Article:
Over the years there have been countless movies, novels, and short stories built around the theme of misuse of genetics to discriminate against individuals.
The typical tropes of these stories go something like this: The government, or some big bad evil business conglomerate that acts as a quasi-government, has access to everyone’s genetic profile, and that information:
• Indicates a person may one day become a criminal, so they are punished for a crime they haven’t yet committed or they are incarcerated to prevent the possibility of committing a crime;
• Is used to separate the elite from the dregs of society, with the dregs required to live a hand-to-mouth existence, serving the elite, who live a life of opulence;
• Is used to prevent people with inferior genetic profiles from rising in the ranks of employment, not allowed to hold certain jobs or positions often coveted by society;
And the list could go on, but the gist of the stories are always that people are treated unfairly not based on anything they have or haven’t done, simply because of their genetic profile. A little bit like being treated differently because of skin color or gender.
Funny thing how science fiction works, often highlighting an issue years, even decades, before it becomes a real-life evil for the average rank-and-file member of society.
We’re there with genetic engineering, and, surprisingly, Fifth District Rep. Virginia Foxx is at the forefront in trampling on individual rights, championing the cause of big business — and big government — at the expense of everyone else.
Foxx is the primary sponsor on the U.S. House of Representative measure (HR1313) that would allow employers to collect, store and even share genetic testing of individual employees.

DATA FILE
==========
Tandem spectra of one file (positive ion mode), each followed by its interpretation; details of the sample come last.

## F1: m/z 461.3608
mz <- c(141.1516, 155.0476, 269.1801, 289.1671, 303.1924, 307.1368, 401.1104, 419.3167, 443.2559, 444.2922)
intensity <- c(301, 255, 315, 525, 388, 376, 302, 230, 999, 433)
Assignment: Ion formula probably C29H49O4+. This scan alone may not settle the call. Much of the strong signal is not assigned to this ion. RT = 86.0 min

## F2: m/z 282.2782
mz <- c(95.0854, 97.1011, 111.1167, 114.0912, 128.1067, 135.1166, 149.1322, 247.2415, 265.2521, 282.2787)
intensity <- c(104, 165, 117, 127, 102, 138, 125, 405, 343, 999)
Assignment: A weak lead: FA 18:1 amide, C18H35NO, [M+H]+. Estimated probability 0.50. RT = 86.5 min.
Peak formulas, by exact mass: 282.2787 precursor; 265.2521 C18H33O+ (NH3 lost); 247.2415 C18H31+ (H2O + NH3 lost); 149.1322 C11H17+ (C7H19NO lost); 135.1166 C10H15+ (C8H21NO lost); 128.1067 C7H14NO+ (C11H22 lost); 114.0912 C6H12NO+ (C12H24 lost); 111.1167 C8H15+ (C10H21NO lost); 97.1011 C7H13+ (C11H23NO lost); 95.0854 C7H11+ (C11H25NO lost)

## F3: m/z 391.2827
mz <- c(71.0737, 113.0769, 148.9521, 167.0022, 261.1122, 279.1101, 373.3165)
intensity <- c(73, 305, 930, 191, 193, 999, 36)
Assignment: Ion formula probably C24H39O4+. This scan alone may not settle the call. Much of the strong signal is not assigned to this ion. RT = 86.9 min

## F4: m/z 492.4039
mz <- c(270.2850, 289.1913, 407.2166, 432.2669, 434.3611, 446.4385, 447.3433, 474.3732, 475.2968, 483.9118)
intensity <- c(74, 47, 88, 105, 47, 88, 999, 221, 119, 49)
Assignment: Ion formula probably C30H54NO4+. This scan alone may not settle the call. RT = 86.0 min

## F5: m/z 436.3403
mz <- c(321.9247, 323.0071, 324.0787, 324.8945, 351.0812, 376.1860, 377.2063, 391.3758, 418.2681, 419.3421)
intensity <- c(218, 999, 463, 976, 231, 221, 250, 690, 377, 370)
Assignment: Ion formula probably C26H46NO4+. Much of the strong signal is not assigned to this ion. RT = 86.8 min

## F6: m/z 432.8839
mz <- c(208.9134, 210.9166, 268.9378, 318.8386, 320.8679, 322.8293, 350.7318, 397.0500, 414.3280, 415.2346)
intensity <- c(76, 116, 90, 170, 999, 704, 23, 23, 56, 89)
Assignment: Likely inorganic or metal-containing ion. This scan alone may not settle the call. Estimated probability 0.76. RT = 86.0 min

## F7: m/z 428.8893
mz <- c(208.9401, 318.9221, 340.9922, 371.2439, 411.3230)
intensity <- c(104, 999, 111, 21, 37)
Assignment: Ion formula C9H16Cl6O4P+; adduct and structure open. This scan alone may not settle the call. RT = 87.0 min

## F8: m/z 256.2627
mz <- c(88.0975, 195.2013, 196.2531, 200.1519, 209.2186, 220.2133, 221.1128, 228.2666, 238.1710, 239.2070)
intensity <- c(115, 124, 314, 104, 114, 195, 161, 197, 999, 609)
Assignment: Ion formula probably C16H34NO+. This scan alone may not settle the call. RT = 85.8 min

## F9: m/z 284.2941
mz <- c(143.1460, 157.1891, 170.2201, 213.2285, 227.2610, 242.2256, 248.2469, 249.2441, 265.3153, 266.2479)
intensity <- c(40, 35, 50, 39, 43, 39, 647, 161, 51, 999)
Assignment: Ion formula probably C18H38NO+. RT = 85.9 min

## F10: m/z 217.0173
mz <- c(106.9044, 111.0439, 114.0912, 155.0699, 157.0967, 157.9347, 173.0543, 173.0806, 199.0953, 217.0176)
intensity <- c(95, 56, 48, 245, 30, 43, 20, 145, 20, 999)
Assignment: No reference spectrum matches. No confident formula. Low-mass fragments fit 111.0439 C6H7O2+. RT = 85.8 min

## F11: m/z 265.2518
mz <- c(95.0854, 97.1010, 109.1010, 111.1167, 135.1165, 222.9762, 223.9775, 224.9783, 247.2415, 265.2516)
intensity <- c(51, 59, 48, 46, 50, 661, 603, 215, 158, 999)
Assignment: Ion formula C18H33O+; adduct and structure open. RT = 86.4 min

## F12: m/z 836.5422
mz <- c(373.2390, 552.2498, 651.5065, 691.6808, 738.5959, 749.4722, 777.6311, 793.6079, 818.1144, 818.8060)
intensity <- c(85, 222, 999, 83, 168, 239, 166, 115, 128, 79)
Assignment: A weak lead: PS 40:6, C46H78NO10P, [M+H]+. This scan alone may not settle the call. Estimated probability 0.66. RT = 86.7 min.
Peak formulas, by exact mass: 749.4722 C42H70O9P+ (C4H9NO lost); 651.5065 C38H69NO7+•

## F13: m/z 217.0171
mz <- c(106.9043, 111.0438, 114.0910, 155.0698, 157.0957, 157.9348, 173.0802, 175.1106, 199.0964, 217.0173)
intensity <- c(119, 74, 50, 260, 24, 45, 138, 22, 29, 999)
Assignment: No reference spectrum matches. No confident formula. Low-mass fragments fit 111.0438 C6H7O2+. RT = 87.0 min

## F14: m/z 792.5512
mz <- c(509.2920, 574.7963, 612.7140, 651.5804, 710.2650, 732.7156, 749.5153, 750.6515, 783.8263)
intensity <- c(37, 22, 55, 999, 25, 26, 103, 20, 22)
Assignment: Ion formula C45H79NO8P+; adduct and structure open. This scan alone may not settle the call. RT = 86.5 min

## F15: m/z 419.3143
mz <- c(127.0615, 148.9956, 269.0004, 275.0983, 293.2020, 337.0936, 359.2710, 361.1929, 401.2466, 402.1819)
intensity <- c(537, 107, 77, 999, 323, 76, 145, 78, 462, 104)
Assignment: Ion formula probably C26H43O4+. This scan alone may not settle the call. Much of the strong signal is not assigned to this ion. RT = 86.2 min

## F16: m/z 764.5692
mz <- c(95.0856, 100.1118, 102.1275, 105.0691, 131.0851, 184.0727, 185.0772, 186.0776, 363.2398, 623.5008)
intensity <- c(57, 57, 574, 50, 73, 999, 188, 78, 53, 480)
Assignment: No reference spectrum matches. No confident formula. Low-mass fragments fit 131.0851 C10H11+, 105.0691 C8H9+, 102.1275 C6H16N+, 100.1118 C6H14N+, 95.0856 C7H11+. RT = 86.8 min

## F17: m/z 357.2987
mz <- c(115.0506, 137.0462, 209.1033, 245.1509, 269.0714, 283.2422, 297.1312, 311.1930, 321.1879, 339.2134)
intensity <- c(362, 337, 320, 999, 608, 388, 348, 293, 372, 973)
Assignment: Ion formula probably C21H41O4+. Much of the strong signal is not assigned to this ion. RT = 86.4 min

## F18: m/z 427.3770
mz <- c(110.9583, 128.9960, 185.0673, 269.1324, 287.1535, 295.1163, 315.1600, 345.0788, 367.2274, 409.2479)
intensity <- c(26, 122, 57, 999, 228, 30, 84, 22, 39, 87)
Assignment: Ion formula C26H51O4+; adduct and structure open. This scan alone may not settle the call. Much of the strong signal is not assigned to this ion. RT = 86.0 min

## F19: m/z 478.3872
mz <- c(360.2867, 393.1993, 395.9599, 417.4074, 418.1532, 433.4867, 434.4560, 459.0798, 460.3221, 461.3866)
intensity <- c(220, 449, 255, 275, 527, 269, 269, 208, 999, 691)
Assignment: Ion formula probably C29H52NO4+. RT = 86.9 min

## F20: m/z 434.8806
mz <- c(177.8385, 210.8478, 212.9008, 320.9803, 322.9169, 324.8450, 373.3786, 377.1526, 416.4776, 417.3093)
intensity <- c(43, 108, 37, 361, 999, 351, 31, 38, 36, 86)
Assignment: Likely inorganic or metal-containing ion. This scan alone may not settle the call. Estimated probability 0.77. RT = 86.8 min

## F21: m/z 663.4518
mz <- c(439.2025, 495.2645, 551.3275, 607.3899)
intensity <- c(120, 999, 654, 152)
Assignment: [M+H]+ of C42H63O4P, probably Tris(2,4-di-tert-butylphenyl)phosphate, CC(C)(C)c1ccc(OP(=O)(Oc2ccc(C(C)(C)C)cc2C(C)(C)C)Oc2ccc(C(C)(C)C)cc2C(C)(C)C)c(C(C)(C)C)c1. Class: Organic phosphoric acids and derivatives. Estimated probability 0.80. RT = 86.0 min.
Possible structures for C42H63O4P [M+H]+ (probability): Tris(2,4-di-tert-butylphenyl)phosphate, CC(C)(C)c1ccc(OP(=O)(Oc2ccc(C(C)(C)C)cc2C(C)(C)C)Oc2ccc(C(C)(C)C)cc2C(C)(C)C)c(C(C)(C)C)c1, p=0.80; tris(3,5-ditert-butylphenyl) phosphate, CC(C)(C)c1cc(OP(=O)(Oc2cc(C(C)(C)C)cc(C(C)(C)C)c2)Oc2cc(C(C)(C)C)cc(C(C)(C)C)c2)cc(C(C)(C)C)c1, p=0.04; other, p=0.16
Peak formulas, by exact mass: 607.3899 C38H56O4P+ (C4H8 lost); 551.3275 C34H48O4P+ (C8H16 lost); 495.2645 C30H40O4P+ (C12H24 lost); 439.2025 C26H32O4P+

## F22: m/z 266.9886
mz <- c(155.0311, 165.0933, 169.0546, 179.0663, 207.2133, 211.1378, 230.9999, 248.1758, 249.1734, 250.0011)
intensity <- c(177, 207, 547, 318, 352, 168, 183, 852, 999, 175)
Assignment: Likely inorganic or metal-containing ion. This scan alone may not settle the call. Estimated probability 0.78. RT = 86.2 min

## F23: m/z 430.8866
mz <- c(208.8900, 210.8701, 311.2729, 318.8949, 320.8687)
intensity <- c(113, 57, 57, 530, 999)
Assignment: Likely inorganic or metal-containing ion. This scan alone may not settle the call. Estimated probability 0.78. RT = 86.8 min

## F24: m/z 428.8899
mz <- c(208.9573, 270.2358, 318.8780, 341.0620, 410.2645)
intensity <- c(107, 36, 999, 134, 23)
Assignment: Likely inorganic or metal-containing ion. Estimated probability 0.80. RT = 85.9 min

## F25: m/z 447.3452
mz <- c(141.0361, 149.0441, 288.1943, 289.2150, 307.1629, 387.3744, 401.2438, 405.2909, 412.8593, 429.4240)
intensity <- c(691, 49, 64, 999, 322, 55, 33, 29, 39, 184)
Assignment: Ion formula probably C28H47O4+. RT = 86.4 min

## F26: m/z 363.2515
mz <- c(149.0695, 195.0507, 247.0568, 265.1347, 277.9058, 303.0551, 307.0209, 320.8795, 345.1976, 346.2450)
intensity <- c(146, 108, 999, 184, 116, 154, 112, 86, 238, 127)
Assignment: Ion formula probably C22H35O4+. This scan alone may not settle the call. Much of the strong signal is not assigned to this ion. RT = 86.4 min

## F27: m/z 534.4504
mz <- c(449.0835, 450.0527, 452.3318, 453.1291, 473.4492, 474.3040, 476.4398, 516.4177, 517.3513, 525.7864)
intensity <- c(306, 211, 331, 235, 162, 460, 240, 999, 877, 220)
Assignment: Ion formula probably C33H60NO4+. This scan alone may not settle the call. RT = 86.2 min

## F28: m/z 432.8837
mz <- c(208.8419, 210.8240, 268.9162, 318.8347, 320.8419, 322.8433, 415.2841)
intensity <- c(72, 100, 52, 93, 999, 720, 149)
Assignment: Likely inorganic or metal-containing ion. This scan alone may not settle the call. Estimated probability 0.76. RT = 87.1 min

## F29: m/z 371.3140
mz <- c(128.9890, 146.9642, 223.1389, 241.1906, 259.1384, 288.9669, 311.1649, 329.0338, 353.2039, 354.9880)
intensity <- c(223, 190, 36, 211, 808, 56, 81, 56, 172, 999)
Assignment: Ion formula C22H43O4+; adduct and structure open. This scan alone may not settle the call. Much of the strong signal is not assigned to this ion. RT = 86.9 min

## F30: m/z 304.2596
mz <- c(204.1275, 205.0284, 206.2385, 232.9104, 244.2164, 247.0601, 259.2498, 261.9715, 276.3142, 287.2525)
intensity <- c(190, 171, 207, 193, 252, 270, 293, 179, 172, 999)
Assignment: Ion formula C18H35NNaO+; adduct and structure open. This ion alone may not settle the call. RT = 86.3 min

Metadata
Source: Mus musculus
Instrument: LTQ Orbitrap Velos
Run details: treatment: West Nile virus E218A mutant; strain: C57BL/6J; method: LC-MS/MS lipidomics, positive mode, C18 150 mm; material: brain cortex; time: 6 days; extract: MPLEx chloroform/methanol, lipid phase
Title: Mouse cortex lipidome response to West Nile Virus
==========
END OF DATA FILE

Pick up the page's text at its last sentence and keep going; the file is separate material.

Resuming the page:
The bill doesn’t go so far as to straight-out require employees to participate, but it does allow employers to impose harsh financial penalties on employees who refuse, charging up to an extra 30 percent for company-sponsored health insurance plans.
Let’s say an individual is paying $1,500 a month for a family health insurance plan — a figure which is actually lower than the national average. If that employee refuses to allow his company to gather and share his genetic profile, the company could fine him $450 a month. Essentially, that’s forcing the employee to give up his or her genetic secrets, for whatever the company wishes to do with them.
It’s not much of a leap to think companies will use this information for discriminatory purposes, either by refusing to hire individuals with certain genetic markers, or by charging folks with those markets more for insurance.
This bill most certainly runs counter to the 2008 Genetic Information Nondiscrimination Act, which specifically forbids employers from discriminating based on potential health risks a person might carry in his or her genes.
Foxx’s measure attempts to get around that legislation by making this bill applicable only to businesses that would collect the genetic material as part of a company-wide wellness program.
Wellness programs are great in that they encourage individuals to live a healthier lifestyle. Those programs often offer incentives for healthy living in the form of reduced insurance premiums for reaching certain bench marks: not smoking, losing a certain amount of weight, and the like.
Those are well and good, in that the choice is with the individual. He can opt in to the program, get healthier and receive a discount on health insurance.
But this program championed by Foxx is entirely different, forcing individuals to give up their most intimate and basic possession — themselves and their genetic code — and punishing those who refuse.
This is the sort of stuff you do see in those science fiction movies — and is this is the type of measure that would be enforced by the bad guys.
The bill passed the Republican-controlled House Committee on Education and the Workforce and is being considered by other House committees.
We hope someone will have the good sense to find a way to kill this bill, and remind Foxx it would be good for her to represent the people of her district every once in a while, instead of the businesses putting cash into her coffers.